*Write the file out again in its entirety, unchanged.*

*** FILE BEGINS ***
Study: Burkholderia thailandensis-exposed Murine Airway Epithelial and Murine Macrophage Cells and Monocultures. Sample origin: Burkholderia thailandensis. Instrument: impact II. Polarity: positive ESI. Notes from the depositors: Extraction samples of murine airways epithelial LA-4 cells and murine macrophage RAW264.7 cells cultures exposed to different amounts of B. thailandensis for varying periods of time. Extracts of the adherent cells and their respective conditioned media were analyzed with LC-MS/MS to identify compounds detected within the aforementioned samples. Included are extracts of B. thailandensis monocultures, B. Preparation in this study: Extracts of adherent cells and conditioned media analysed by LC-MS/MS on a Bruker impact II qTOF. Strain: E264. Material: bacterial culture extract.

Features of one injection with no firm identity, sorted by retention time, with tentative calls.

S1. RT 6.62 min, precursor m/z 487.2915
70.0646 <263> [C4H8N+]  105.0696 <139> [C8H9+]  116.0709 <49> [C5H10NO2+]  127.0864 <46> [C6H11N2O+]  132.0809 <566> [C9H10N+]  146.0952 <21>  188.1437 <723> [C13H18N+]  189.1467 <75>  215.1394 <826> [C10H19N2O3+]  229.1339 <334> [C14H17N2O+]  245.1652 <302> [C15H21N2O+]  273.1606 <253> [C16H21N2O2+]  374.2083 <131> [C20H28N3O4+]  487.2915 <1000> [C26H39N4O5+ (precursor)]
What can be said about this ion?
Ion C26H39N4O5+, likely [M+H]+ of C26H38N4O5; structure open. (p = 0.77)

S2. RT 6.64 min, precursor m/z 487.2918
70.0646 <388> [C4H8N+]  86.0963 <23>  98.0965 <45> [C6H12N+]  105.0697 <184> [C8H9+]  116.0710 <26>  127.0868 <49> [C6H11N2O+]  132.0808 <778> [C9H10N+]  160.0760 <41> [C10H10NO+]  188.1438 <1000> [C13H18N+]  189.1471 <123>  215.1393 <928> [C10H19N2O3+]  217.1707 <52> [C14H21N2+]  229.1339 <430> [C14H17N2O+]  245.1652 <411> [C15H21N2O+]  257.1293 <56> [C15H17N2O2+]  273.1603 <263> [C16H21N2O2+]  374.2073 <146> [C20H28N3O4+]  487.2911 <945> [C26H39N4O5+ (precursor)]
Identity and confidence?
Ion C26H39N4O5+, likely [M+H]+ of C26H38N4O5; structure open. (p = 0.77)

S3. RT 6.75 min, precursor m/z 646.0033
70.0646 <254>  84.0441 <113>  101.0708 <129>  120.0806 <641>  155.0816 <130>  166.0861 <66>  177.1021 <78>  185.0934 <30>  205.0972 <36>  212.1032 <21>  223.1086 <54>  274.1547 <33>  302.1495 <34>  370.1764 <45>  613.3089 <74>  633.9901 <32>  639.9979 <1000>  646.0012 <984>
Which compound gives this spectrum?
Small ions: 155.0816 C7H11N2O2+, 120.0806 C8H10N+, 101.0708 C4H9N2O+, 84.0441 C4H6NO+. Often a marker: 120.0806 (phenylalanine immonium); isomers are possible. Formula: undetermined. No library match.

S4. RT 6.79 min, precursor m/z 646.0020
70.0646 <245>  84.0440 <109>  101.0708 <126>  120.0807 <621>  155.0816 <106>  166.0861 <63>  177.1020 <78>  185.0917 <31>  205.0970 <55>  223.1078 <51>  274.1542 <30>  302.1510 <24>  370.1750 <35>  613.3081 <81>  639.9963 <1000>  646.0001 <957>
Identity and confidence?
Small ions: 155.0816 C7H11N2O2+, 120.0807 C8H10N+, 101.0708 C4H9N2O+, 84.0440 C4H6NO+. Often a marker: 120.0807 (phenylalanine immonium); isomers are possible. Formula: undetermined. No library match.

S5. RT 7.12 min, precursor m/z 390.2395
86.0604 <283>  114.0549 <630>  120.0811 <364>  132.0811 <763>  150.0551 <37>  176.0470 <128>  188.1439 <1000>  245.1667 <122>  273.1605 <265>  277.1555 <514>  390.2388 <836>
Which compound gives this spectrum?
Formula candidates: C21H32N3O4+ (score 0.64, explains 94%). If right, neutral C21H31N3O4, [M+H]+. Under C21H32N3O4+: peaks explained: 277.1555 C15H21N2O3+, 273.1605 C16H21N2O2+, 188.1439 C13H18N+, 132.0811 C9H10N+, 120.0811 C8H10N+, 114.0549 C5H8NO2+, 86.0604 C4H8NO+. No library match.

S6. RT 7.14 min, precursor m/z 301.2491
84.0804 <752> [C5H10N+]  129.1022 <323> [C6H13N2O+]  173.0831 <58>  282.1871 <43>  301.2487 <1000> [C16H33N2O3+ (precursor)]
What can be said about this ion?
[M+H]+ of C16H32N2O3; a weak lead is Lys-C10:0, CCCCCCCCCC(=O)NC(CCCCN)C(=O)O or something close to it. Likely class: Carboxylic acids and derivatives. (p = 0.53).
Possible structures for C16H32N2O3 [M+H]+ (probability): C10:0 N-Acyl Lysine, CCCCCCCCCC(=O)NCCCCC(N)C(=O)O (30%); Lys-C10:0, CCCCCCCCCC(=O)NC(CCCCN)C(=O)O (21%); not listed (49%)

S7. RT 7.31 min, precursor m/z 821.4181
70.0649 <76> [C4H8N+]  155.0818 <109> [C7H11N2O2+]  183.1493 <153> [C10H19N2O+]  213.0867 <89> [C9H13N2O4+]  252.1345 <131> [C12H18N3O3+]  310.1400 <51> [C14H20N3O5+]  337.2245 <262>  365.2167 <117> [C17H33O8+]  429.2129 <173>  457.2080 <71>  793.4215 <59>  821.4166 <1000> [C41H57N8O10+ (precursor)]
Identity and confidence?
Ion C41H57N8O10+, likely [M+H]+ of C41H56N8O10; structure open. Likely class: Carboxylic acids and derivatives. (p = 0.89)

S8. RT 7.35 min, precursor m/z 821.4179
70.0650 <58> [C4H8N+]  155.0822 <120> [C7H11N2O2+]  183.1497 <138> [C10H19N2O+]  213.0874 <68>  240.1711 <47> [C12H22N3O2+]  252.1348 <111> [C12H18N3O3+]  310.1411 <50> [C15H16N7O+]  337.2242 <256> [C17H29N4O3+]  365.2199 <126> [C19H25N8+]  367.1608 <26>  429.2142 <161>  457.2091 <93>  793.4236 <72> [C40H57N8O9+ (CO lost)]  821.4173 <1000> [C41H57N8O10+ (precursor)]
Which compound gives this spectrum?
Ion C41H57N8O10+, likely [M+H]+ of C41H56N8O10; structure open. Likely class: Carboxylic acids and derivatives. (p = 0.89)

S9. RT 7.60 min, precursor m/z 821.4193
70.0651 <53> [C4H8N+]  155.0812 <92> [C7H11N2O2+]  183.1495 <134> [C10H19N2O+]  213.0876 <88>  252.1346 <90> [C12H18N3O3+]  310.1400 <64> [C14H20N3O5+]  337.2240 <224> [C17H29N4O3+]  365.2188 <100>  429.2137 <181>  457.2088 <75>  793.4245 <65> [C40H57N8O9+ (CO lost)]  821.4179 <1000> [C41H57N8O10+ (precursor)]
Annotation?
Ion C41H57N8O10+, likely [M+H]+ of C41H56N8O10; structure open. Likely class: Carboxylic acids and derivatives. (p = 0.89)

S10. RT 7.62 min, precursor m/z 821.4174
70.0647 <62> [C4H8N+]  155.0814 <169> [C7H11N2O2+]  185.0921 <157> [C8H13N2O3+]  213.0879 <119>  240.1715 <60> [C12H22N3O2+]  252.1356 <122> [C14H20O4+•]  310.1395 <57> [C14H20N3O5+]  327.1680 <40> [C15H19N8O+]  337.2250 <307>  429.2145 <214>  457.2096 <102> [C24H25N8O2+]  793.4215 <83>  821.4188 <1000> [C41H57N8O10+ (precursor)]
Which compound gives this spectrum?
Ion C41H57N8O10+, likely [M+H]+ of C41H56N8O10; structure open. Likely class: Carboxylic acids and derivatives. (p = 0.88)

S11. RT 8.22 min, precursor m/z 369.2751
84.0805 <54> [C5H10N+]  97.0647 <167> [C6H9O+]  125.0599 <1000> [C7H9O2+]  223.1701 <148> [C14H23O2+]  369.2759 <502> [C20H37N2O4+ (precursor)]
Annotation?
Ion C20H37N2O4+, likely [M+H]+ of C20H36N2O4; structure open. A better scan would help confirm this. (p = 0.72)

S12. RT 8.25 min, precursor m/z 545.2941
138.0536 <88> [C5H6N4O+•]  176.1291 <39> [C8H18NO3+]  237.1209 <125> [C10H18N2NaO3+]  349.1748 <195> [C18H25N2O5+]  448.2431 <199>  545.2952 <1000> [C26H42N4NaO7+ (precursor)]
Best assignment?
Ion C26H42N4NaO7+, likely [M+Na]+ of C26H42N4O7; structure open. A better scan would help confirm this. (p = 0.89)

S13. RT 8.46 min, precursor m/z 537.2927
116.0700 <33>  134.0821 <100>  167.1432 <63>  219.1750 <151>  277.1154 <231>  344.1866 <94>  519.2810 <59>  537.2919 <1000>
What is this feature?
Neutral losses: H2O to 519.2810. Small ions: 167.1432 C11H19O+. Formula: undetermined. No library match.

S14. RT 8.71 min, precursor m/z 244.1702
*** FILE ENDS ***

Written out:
Study: Burkholderia thailandensis-exposed Murine Airway Epithelial and Murine Macrophage Cells and Monocultures. Sample origin: Burkholderia thailandensis. Instrument: impact II. Polarity: positive ESI. Notes from the depositors: Extraction samples of murine airways epithelial LA-4 cells and murine macrophage RAW264.7 cells cultures exposed to different amounts of B. thailandensis for varying periods of time. Extracts of the adherent cells and their respective conditioned media were analyzed with LC-MS/MS to identify compounds detected within the aforementioned samples. Included are extracts of B. thailandensis monocultures, B. Preparation in this study: Extracts of adherent cells and conditioned media analysed by LC-MS/MS on a Bruker impact II qTOF. Strain: E264. Material: bacterial culture extract.

Features of one injection with no firm identity, sorted by retention time, with tentative calls.

S1. RT 6.62 min, precursor m/z 487.2915
70.0646 <263> [C4H8N+]  105.0696 <139> [C8H9+]  116.0709 <49> [C5H10NO2+]  127.0864 <46> [C6H11N2O+]  132.0809 <566> [C9H10N+]  146.0952 <21>  188.1437 <723> [C13H18N+]  189.1467 <75>  215.1394 <826> [C10H19N2O3+]  229.1339 <334> [C14H17N2O+]  245.1652 <302> [C15H21N2O+]  273.1606 <253> [C16H21N2O2+]  374.2083 <131> [C20H28N3O4+]  487.2915 <1000> [C26H39N4O5+ (precursor)]
What can be said about this ion?
Ion C26H39N4O5+, likely [M+H]+ of C26H38N4O5; structure open. (p = 0.77)

S2. RT 6.64 min, precursor m/z 487.2918
70.0646 <388> [C4H8N+]  86.0963 <23>  98.0965 <45> [C6H12N+]  105.0697 <184> [C8H9+]  116.0710 <26>  127.0868 <49> [C6H11N2O+]  132.0808 <778> [C9H10N+]  160.0760 <41> [C10H10NO+]  188.1438 <1000> [C13H18N+]  189.1471 <123>  215.1393 <928> [C10H19N2O3+]  217.1707 <52> [C14H21N2+]  229.1339 <430> [C14H17N2O+]  245.1652 <411> [C15H21N2O+]  257.1293 <56> [C15H17N2O2+]  273.1603 <263> [C16H21N2O2+]  374.2073 <146> [C20H28N3O4+]  487.2911 <945> [C26H39N4O5+ (precursor)]
Identity and confidence?
Ion C26H39N4O5+, likely [M+H]+ of C26H38N4O5; structure open. (p = 0.77)

S3. RT 6.75 min, precursor m/z 646.0033
70.0646 <254>  84.0441 <113>  101.0708 <129>  120.0806 <641>  155.0816 <130>  166.0861 <66>  177.1021 <78>  185.0934 <30>  205.0972 <36>  212.1032 <21>  223.1086 <54>  274.1547 <33>  302.1495 <34>  370.1764 <45>  613.3089 <74>  633.9901 <32>  639.9979 <1000>  646.0012 <984>
Which compound gives this spectrum?
Small ions: 155.0816 C7H11N2O2+, 120.0806 C8H10N+, 101.0708 C4H9N2O+, 84.0441 C4H6NO+. Often a marker: 120.0806 (phenylalanine immonium); isomers are possible. Formula: undetermined. No library match.

S4. RT 6.79 min, precursor m/z 646.0020
70.0646 <245>  84.0440 <109>  101.0708 <126>  120.0807 <621>  155.0816 <106>  166.0861 <63>  177.1020 <78>  185.0917 <31>  205.0970 <55>  223.1078 <51>  274.1542 <30>  302.1510 <24>  370.1750 <35>  613.3081 <81>  639.9963 <1000>  646.0001 <957>
Identity and confidence?
Small ions: 155.0816 C7H11N2O2+, 120.0807 C8H10N+, 101.0708 C4H9N2O+, 84.0440 C4H6NO+. Often a marker: 120.0807 (phenylalanine immonium); isomers are possible. Formula: undetermined. No library match.

S5. RT 7.12 min, precursor m/z 390.2395
86.0604 <283>  114.0549 <630>  120.0811 <364>  132.0811 <763>  150.0551 <37>  176.0470 <128>  188.1439 <1000>  245.1667 <122>  273.1605 <265>  277.1555 <514>  390.2388 <836>
Which compound gives this spectrum?
Formula candidates: C21H32N3O4+ (score 0.64, explains 94%). If right, neutral C21H31N3O4, [M+H]+. Under C21H32N3O4+: peaks explained: 277.1555 C15H21N2O3+, 273.1605 C16H21N2O2+, 188.1439 C13H18N+, 132.0811 C9H10N+, 120.0811 C8H10N+, 114.0549 C5H8NO2+, 86.0604 C4H8NO+. No library match.

S6. RT 7.14 min, precursor m/z 301.2491
84.0804 <752> [C5H10N+]  129.1022 <323> [C6H13N2O+]  173.0831 <58>  282.1871 <43>  301.2487 <1000> [C16H33N2O3+ (precursor)]
What can be said about this ion?
[M+H]+ of C16H32N2O3; a weak lead is Lys-C10:0, CCCCCCCCCC(=O)NC(CCCCN)C(=O)O or something close to it. Likely class: Carboxylic acids and derivatives. (p = 0.53).
Possible structures for C16H32N2O3 [M+H]+ (probability): C10:0 N-Acyl Lysine, CCCCCCCCCC(=O)NCCCCC(N)C(=O)O (30%); Lys-C10:0, CCCCCCCCCC(=O)NC(CCCCN)C(=O)O (21%); not listed (49%)

S7. RT 7.31 min, precursor m/z 821.4181
70.0649 <76> [C4H8N+]  155.0818 <109> [C7H11N2O2+]  183.1493 <153> [C10H19N2O+]  213.0867 <89> [C9H13N2O4+]  252.1345 <131> [C12H18N3O3+]  310.1400 <51> [C14H20N3O5+]  337.2245 <262>  365.2167 <117> [C17H33O8+]  429.2129 <173>  457.2080 <71>  793.4215 <59>  821.4166 <1000> [C41H57N8O10+ (precursor)]
Identity and confidence?
Ion C41H57N8O10+, likely [M+H]+ of C41H56N8O10; structure open. Likely class: Carboxylic acids and derivatives. (p = 0.89)

S8. RT 7.35 min, precursor m/z 821.4179
70.0650 <58> [C4H8N+]  155.0822 <120> [C7H11N2O2+]  183.1497 <138> [C10H19N2O+]  213.0874 <68>  240.1711 <47> [C12H22N3O2+]  252.1348 <111> [C12H18N3O3+]  310.1411 <50> [C15H16N7O+]  337.2242 <256> [C17H29N4O3+]  365.2199 <126> [C19H25N8+]  367.1608 <26>  429.2142 <161>  457.2091 <93>  793.4236 <72> [C40H57N8O9+ (CO lost)]  821.4173 <1000> [C41H57N8O10+ (precursor)]
Which compound gives this spectrum?
Ion C41H57N8O10+, likely [M+H]+ of C41H56N8O10; structure open. Likely class: Carboxylic acids and derivatives. (p = 0.89)

S9. RT 7.60 min, precursor m/z 821.4193
70.0651 <53> [C4H8N+]  155.0812 <92> [C7H11N2O2+]  183.1495 <134> [C10H19N2O+]  213.0876 <88>  252.1346 <90> [C12H18N3O3+]  310.1400 <64> [C14H20N3O5+]  337.2240 <224> [C17H29N4O3+]  365.2188 <100>  429.2137 <181>  457.2088 <75>  793.4245 <65> [C40H57N8O9+ (CO lost)]  821.4179 <1000> [C41H57N8O10+ (precursor)]
Annotation?
Ion C41H57N8O10+, likely [M+H]+ of C41H56N8O10; structure open. Likely class: Carboxylic acids and derivatives. (p = 0.89)

S10. RT 7.62 min, precursor m/z 821.4174
70.0647 <62> [C4H8N+]  155.0814 <169> [C7H11N2O2+]  185.0921 <157> [C8H13N2O3+]  213.0879 <119>  240.1715 <60> [C12H22N3O2+]  252.1356 <122> [C14H20O4+•]  310.1395 <57> [C14H20N3O5+]  327.1680 <40> [C15H19N8O+]  337.2250 <307>  429.2145 <214>  457.2096 <102> [C24H25N8O2+]  793.4215 <83>  821.4188 <1000> [C41H57N8O10+ (precursor)]
Which compound gives this spectrum?
Ion C41H57N8O10+, likely [M+H]+ of C41H56N8O10; structure open. Likely class: Carboxylic acids and derivatives. (p = 0.88)

S11. RT 8.22 min, precursor m/z 369.2751
84.0805 <54> [C5H10N+]  97.0647 <167> [C6H9O+]  125.0599 <1000> [C7H9O2+]  223.1701 <148> [C14H23O2+]  369.2759 <502> [C20H37N2O4+ (precursor)]
Annotation?
Ion C20H37N2O4+, likely [M+H]+ of C20H36N2O4; structure open. A better scan would help confirm this. (p = 0.72)

S12. RT 8.25 min, precursor m/z 545.2941
138.0536 <88> [C5H6N4O+•]  176.1291 <39> [C8H18NO3+]  237.1209 <125> [C10H18N2NaO3+]  349.1748 <195> [C18H25N2O5+]  448.2431 <199>  545.2952 <1000> [C26H42N4NaO7+ (precursor)]
Best assignment?
Ion C26H42N4NaO7+, likely [M+Na]+ of C26H42N4O7; structure open. A better scan would help confirm this. (p = 0.89)

S13. RT 8.46 min, precursor m/z 537.2927
116.0700 <33>  134.0821 <100>  167.1432 <63>  219.1750 <151>  277.1154 <231>  344.1866 <94>  519.2810 <59>  537.2919 <1000>
What is this feature?
Neutral losses: H2O to 519.2810. Small ions: 167.1432 C11H19O+. Formula: undetermined. No library match.

S14. RT 8.71 min, precursor m/z 244.1702